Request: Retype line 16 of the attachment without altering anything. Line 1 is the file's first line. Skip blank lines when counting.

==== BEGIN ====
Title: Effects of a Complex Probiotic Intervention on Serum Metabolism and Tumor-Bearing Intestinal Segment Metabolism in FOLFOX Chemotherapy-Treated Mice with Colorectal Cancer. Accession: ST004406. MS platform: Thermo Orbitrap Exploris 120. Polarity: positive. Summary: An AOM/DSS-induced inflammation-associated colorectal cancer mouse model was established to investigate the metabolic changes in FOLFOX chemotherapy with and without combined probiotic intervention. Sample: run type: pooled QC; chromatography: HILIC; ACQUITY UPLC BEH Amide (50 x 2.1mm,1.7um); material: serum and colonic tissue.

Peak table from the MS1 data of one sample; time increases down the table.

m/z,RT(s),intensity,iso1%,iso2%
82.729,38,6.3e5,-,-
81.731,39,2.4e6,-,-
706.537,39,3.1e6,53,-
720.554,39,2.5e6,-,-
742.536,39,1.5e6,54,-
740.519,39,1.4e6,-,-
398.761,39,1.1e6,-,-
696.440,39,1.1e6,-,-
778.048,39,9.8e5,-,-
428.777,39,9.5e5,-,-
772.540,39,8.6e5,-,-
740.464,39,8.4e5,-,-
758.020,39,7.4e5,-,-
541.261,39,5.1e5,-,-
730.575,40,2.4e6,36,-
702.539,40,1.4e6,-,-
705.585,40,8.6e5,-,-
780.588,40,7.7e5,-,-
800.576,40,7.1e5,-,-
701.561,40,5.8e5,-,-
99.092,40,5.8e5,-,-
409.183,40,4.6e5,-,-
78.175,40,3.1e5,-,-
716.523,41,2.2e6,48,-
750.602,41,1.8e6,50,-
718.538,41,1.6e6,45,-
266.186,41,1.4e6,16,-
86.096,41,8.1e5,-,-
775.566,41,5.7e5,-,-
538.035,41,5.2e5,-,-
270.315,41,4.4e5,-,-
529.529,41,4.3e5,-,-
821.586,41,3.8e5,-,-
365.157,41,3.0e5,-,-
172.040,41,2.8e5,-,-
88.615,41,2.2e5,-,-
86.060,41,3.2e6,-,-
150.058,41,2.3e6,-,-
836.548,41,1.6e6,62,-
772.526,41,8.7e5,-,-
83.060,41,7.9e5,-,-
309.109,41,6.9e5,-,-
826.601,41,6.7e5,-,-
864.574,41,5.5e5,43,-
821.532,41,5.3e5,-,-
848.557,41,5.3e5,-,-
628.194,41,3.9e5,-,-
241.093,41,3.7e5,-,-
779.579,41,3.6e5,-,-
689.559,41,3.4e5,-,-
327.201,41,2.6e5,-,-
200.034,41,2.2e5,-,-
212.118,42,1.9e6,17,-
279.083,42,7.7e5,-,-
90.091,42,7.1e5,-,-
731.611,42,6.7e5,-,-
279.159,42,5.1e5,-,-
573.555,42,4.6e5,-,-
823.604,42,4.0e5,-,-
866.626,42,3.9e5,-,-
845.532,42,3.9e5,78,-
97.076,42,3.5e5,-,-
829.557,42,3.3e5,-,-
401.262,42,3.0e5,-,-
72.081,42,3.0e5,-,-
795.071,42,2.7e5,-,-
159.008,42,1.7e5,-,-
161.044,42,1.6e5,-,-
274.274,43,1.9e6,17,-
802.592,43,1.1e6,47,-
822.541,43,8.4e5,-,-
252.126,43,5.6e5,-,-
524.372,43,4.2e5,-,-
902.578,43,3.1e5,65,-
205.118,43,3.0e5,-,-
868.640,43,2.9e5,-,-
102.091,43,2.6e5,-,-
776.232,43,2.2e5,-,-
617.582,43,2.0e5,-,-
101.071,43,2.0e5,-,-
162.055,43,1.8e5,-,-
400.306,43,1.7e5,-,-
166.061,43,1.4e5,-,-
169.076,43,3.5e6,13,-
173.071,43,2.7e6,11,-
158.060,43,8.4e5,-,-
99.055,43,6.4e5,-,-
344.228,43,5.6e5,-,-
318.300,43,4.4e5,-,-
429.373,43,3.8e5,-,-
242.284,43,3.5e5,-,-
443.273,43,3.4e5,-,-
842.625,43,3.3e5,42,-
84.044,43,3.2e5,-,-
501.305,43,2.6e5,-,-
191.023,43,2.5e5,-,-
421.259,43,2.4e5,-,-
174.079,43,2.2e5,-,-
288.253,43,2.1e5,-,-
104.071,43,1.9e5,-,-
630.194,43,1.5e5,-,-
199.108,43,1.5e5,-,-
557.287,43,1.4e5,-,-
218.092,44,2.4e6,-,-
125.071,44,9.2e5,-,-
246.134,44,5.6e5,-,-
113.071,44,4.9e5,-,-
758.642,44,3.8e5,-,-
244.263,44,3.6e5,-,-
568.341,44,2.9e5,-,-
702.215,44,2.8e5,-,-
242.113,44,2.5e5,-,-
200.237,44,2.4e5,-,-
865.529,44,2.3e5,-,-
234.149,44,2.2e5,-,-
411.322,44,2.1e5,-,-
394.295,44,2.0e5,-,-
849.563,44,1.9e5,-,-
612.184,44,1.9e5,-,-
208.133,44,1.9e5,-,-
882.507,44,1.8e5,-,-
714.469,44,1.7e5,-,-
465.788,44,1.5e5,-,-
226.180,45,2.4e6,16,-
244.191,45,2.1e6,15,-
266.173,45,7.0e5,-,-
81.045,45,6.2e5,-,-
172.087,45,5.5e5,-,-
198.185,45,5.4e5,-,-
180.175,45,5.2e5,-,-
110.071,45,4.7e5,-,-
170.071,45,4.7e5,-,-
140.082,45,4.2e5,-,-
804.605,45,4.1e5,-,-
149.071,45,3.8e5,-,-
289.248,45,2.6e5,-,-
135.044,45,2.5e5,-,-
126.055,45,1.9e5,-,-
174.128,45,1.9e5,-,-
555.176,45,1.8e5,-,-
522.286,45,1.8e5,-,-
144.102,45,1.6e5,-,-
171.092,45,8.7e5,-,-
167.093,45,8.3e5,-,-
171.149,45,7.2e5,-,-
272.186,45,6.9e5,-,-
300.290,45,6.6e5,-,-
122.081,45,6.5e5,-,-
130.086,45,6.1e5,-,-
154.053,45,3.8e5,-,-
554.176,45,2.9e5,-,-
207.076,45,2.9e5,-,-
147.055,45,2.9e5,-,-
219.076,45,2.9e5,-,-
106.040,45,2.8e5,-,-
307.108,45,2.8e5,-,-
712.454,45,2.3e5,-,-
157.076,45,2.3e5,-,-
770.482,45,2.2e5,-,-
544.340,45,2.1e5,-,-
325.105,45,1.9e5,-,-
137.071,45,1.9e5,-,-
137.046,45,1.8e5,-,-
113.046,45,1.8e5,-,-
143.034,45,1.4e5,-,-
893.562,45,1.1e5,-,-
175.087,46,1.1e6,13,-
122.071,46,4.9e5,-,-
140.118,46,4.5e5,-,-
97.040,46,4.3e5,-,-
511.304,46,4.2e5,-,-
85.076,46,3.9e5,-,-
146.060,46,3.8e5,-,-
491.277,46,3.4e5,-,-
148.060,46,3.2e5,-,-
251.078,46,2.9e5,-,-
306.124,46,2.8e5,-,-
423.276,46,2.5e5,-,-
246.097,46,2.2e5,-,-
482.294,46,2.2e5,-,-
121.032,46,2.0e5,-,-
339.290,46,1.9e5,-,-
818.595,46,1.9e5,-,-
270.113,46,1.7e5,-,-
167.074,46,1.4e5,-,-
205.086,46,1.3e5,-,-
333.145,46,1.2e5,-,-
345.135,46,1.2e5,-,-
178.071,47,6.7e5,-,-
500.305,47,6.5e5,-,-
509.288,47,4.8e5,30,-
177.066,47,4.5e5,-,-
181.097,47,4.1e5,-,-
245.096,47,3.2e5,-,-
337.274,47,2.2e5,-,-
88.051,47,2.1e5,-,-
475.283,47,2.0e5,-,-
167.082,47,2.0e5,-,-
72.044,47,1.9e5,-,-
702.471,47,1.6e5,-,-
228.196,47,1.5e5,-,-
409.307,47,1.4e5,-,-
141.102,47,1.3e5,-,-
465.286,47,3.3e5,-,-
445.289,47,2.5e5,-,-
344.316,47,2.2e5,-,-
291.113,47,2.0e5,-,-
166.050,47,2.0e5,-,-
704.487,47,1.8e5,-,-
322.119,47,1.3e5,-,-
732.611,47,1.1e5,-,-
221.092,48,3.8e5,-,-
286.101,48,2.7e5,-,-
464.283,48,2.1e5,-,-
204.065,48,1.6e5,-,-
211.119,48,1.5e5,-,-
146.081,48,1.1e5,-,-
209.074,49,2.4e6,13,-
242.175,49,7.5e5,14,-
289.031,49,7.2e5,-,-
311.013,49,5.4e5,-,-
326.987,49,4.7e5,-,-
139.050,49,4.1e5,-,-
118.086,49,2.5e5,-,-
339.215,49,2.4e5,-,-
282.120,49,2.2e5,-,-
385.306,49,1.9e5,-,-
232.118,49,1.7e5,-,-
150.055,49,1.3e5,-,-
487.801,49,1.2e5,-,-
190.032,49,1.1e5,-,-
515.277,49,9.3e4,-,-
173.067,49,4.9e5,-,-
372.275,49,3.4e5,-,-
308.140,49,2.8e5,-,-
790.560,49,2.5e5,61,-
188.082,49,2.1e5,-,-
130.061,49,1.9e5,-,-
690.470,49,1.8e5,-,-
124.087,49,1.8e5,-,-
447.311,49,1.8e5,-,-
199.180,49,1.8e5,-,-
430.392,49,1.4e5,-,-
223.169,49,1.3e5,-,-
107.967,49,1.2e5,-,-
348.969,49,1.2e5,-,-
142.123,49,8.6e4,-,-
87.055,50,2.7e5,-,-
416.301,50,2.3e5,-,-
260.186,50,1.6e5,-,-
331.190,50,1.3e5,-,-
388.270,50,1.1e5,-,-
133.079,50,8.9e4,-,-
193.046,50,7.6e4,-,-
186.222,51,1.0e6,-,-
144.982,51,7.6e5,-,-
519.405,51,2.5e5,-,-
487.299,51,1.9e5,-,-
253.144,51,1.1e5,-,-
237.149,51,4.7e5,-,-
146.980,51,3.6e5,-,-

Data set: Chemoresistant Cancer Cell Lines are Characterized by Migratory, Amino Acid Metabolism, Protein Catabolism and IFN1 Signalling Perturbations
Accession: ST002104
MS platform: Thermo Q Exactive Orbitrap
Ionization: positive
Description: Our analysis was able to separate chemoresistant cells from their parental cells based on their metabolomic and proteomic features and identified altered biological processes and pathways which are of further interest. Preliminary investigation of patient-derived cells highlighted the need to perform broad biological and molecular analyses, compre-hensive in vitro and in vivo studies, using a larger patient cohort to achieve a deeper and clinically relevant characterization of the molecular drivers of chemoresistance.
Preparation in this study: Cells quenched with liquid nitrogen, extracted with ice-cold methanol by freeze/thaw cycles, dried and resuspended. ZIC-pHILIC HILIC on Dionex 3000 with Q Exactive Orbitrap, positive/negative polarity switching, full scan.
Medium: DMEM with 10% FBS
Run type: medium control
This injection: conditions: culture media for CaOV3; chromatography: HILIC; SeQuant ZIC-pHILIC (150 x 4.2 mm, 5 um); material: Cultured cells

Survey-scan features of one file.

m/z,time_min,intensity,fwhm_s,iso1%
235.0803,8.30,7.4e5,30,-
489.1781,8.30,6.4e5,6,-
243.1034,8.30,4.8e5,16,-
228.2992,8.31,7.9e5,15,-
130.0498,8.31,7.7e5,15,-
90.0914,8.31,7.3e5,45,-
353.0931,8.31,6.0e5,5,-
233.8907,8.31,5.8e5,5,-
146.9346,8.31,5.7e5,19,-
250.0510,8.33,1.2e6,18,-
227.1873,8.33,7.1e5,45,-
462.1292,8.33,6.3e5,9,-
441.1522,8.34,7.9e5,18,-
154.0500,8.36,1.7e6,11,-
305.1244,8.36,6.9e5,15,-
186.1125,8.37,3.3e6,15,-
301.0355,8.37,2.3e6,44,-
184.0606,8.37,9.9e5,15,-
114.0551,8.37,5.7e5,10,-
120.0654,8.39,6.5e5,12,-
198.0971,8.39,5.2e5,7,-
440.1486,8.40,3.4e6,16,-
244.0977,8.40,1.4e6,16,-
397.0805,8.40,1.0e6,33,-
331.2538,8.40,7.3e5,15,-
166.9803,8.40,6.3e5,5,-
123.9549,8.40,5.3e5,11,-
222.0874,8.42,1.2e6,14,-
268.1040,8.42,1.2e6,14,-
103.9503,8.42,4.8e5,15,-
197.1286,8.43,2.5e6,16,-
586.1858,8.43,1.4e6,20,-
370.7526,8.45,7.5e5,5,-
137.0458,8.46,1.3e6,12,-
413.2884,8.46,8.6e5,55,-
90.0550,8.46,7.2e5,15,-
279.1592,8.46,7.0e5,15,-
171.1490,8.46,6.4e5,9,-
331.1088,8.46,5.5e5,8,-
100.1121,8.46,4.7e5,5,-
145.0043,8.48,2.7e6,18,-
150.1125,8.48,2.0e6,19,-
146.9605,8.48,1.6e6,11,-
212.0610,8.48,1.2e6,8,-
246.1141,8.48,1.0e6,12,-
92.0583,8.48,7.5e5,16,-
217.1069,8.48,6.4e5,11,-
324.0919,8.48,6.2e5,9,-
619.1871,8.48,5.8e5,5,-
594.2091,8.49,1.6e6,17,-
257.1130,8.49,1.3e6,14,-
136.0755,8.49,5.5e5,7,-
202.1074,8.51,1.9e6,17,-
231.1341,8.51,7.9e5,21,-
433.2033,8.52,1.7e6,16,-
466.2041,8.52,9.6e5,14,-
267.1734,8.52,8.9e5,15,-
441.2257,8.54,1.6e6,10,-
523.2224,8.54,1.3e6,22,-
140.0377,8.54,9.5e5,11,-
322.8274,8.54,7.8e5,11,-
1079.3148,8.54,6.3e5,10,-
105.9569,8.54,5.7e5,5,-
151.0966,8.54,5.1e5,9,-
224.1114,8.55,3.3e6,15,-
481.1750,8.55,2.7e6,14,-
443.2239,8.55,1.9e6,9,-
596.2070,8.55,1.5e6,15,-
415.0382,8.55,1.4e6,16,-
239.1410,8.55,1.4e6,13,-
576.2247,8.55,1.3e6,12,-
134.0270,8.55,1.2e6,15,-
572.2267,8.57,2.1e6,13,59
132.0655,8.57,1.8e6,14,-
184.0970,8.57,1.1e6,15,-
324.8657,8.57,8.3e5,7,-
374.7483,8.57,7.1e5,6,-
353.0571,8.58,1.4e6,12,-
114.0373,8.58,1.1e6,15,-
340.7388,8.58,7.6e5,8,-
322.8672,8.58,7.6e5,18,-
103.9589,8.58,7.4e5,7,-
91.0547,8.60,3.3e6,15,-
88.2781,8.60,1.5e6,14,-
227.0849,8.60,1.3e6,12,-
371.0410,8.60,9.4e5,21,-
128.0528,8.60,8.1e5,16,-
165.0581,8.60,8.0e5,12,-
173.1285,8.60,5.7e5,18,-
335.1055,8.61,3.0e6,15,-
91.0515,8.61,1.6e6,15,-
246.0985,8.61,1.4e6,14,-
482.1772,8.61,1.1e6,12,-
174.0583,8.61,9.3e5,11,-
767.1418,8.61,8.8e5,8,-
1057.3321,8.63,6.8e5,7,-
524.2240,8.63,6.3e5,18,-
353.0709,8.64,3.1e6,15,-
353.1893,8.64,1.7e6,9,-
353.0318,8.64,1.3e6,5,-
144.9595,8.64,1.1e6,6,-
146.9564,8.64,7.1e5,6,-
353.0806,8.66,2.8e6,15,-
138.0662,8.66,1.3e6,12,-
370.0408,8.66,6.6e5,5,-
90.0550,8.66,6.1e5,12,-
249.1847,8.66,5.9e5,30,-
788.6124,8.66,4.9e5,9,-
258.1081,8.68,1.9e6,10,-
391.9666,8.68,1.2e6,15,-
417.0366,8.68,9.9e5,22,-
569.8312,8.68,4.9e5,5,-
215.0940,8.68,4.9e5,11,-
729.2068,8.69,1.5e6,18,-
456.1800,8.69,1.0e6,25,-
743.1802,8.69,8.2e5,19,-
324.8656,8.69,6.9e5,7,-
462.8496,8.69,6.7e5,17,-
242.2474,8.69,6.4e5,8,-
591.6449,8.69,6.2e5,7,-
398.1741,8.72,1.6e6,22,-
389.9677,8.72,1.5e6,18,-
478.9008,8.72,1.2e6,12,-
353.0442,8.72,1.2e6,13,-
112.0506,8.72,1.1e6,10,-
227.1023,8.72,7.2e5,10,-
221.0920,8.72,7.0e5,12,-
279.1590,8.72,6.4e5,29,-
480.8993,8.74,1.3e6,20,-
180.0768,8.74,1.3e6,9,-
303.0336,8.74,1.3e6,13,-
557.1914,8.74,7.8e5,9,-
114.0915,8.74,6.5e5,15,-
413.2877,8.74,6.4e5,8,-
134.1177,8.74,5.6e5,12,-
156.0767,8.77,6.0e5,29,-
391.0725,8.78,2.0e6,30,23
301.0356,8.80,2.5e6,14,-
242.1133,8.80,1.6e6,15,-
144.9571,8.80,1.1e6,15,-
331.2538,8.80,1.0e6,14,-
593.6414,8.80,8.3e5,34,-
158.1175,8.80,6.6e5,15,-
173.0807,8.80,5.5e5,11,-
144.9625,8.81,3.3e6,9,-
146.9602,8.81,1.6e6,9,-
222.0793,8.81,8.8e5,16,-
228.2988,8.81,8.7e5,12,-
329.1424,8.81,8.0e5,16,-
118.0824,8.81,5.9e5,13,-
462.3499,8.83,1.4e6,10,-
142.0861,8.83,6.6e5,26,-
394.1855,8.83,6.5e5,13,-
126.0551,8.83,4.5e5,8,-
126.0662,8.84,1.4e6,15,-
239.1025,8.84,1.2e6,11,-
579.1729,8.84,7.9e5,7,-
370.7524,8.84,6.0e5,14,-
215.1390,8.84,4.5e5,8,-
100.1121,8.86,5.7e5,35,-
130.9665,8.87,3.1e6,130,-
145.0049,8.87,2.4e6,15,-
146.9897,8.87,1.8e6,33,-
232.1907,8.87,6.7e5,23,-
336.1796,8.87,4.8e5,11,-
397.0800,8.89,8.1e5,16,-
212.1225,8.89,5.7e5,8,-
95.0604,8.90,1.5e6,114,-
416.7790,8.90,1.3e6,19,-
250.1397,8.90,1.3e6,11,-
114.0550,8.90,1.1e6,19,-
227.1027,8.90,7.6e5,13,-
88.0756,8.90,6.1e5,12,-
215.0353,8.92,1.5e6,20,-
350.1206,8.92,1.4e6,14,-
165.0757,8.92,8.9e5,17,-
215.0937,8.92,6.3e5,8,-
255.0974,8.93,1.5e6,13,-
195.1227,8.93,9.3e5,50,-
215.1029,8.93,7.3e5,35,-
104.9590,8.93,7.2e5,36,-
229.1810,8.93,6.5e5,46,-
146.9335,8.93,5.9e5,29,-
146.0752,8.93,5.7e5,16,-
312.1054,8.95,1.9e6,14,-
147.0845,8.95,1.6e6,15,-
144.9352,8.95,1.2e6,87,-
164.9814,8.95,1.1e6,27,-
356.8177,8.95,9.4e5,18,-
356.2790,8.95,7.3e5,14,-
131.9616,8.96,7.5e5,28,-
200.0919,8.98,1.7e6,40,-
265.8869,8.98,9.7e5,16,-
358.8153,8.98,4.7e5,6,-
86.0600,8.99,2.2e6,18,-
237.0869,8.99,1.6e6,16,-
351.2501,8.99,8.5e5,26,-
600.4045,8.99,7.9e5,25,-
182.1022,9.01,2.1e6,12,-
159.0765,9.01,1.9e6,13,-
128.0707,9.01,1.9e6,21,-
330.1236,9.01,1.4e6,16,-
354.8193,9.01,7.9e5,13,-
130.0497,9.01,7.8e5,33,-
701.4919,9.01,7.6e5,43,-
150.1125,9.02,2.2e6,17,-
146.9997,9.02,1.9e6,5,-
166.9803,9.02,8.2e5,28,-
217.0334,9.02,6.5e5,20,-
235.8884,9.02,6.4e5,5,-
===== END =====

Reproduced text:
758.020,39,7.4e5,-,-